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Banks Set Stage For Customer Acquisition With Data Analytics

Data-driven customer acquisition will continue to be elusive for banks that don’t invest in effective data management processes and structures.

Mastering Data Management

Certain banks are farther along than others in being able to drive customer acquisition through data and analytics, and those institutions have started to master their own data management, says Chandan Sharma, global managing director of financial services marketing for Verizon Enterprise Solutions.

“They’ve elevated data management to a high-level… they also recognize the importance of creating these functions around data management in the right place within their organization,” he observes. “It’s then easy to have a cross-enterprise view of the customer.”

Sioux Falls, N.D.-based Great Western Bank ($9 billion in assets) is one example of an institution that has done extensive work around data management, and is now using that work as a stage to launch new customer acquisition and marketing initiatives.

“Our biggest challenge in using data and analytics for marketing and customer acquisition has been data quality, making sure that the codes are there for different documents and records,” says Ron Van Zanten, the bank’s vice president of data quality.

To address this issue the bank created a data committee with members from different teams across the organization, Van Zanten shares. The committee, which reports up into Great Western’s business intelligence operations council, created standard definitions that teams across the organization now use for different tiers, pricing and terms on accounts. Those definitions are now standardized across Great Western’s various systems, Van Zanten reports.

Ron Van Zanten, Great Western Bank
Ron Van Zanten, Great Western Bank

That data quality work has served to gain buy-in from employees across the organization by building trust in the bank’s data, Van Zanten adds. “If you have people in your organization who look at a report, and they say, ‘My loan numbers don’t match up,’ and that’s true, then it brings about doubt across the organization in what you’re doing,” he explains. “We can now validate our data, and the work that we’re doing with it.”

Gaining that buy-in across the organization isn’t always easy. Van Zanten’s team has been working to centralize Great Western’s data in its data warehouse. Sometimes parts of an organization can be reluctant to give up their data, he notes.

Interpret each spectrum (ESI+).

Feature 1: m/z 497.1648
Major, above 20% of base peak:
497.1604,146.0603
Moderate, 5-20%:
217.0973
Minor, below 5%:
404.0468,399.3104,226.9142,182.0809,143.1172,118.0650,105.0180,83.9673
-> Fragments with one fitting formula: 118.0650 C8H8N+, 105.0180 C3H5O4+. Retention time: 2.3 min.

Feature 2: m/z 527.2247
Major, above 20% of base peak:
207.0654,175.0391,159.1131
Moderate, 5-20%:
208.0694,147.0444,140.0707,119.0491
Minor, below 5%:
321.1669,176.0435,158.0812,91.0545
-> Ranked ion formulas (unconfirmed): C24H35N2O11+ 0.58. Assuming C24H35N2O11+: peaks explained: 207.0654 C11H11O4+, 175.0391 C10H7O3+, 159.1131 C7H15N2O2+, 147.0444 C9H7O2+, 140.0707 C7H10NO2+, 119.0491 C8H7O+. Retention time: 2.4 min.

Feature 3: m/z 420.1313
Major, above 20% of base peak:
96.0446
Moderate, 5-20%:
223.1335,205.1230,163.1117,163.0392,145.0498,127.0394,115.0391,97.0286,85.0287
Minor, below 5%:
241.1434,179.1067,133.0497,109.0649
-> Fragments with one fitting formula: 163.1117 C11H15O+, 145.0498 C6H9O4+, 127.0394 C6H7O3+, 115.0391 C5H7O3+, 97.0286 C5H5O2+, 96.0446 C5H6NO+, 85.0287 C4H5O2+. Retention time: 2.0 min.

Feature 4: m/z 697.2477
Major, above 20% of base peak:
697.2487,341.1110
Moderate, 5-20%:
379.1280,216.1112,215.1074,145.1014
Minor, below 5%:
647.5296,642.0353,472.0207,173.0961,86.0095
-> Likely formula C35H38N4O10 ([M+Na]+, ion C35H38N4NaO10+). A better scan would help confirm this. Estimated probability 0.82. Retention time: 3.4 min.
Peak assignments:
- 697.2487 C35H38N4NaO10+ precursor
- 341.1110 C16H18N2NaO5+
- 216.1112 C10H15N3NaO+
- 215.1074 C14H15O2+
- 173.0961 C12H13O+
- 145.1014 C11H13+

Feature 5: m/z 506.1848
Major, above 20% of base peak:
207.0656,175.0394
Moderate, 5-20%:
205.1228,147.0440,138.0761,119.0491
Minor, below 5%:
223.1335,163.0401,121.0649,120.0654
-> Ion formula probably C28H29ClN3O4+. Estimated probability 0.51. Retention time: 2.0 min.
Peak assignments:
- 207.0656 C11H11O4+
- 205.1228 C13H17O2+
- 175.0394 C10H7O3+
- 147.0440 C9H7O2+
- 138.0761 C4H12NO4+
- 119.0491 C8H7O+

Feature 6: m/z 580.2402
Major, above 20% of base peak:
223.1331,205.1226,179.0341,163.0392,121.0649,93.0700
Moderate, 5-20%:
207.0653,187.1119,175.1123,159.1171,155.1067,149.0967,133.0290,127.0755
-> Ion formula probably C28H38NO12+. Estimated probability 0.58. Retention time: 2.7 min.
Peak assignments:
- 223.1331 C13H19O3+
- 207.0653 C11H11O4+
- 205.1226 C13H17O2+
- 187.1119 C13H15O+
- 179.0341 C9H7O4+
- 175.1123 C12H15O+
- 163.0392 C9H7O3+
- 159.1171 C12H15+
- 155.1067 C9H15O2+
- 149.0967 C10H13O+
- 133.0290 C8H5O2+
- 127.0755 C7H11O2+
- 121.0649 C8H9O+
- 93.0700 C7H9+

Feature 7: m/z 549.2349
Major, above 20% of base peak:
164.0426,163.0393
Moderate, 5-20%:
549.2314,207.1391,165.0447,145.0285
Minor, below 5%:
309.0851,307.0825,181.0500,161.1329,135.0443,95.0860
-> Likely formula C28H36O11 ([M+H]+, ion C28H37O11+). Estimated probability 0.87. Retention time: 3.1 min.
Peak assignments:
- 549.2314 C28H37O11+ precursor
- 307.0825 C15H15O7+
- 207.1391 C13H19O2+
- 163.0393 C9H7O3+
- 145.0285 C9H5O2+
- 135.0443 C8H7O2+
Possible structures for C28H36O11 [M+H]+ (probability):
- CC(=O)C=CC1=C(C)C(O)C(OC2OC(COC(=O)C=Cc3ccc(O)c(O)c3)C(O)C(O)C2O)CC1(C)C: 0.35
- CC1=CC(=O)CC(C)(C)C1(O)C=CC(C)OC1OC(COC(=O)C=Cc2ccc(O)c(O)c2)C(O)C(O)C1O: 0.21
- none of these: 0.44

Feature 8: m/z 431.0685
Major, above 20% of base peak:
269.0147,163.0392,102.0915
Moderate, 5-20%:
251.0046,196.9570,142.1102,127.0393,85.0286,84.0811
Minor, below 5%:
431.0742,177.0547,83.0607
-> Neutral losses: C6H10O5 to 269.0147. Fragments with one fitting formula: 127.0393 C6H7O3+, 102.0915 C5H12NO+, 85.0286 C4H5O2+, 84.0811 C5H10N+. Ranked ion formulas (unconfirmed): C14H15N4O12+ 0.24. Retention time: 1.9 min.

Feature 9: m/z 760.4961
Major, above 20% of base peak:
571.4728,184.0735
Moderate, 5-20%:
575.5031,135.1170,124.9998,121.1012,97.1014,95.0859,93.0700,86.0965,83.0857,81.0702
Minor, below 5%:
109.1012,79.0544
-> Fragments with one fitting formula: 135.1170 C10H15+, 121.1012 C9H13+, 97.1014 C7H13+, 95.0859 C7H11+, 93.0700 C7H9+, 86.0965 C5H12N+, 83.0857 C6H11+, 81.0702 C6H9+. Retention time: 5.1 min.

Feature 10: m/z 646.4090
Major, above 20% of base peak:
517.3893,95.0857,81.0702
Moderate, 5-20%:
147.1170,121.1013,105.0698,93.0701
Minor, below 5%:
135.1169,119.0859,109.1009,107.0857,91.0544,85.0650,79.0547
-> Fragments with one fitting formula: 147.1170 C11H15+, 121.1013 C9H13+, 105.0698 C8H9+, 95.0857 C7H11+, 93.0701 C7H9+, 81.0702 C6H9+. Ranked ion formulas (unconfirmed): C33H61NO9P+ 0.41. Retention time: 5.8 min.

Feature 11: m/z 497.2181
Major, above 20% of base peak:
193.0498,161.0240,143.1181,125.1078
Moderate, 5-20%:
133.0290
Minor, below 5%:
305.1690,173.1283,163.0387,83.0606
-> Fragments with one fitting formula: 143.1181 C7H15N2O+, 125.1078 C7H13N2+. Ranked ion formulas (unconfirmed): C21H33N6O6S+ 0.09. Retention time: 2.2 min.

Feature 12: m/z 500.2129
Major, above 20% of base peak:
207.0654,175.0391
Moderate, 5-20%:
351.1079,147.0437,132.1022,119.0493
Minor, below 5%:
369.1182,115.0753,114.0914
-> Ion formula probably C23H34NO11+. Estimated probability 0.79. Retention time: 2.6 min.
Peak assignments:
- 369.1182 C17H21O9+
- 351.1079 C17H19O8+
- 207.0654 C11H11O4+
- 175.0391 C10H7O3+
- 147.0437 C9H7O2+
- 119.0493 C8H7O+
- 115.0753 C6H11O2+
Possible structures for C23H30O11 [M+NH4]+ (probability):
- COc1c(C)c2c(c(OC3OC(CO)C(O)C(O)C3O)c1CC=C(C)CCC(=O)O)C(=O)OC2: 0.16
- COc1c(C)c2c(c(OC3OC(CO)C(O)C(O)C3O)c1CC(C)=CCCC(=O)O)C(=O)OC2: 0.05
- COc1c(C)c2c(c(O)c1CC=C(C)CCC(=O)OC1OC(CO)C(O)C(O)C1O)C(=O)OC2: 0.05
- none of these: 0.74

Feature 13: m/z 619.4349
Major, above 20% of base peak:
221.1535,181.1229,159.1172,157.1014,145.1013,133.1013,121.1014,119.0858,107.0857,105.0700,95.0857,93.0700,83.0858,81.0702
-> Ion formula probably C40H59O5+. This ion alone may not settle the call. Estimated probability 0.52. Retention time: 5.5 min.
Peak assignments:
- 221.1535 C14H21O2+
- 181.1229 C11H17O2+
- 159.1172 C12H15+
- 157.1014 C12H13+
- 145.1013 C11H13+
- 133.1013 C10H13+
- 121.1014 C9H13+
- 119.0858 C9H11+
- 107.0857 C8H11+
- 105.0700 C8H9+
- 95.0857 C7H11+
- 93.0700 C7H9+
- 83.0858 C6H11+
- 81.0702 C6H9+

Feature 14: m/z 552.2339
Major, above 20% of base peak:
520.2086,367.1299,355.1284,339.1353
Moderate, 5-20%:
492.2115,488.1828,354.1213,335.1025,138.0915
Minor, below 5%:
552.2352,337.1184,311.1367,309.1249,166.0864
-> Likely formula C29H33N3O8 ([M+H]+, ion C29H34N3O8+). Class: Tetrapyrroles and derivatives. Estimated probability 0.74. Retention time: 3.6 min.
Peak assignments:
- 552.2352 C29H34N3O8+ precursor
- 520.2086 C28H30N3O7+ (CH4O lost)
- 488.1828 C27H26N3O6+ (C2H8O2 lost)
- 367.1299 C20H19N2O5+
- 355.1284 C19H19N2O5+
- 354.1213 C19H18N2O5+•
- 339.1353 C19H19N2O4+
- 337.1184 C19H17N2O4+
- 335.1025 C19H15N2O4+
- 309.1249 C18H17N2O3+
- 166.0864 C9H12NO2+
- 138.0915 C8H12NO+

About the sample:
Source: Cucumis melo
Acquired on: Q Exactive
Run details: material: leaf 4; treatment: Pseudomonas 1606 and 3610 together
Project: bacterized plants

“We’ve taken the ‘source of truth’ from different silos and put it in our warehouse… some people have to give up the keys to their kingdoms. But this is now freeing up our staff to do new things, instead of producing the same old reports,” he remarks.

With this clean, well-defined data in hand, Great Western has started to cast a net for more profitable customers to help grow the bank. Great Western used to give away free checking to new customers in its branches, but now with the knowledge gained through its data management, the bank is working to entice customers who will have a more sticky relationship with the bank and buy value-add services, Van Zanten says.

About two months ago Great Western started purchasing demographic data from Experian to add to its own data and start to build profiles of what profitable customers look like and how to market to them, Van Zanten reports.

“We’ve built a new system so when a new customer opens an account we can see what similar customers like. If they open a debit card, we can offer things like direct deposit and push e-statements… and entice them to a more sticky relationship,” he adds.

The bank has also worked to better price its products for profitability by factoring in the cost of expenses on products into their price. “We can bake in the cost of funds transfers and operational costs, and take direct income and expenses on accounts, and then post those against savings and loans,” Van Zanten explains.

Great Western can now assign a numeric digit for onboarding a particular account, such as a consumer checking or a small business account, and fully understand the cost of servicing that account.

Jonathan Camhi has been an associate editor with Bank Systems & Technology since 2012. He previously worked as a freelance journalist in New York City covering politics, health and immigration, and has a master's degree from the City University of New York's Graduate School ... View Full Bio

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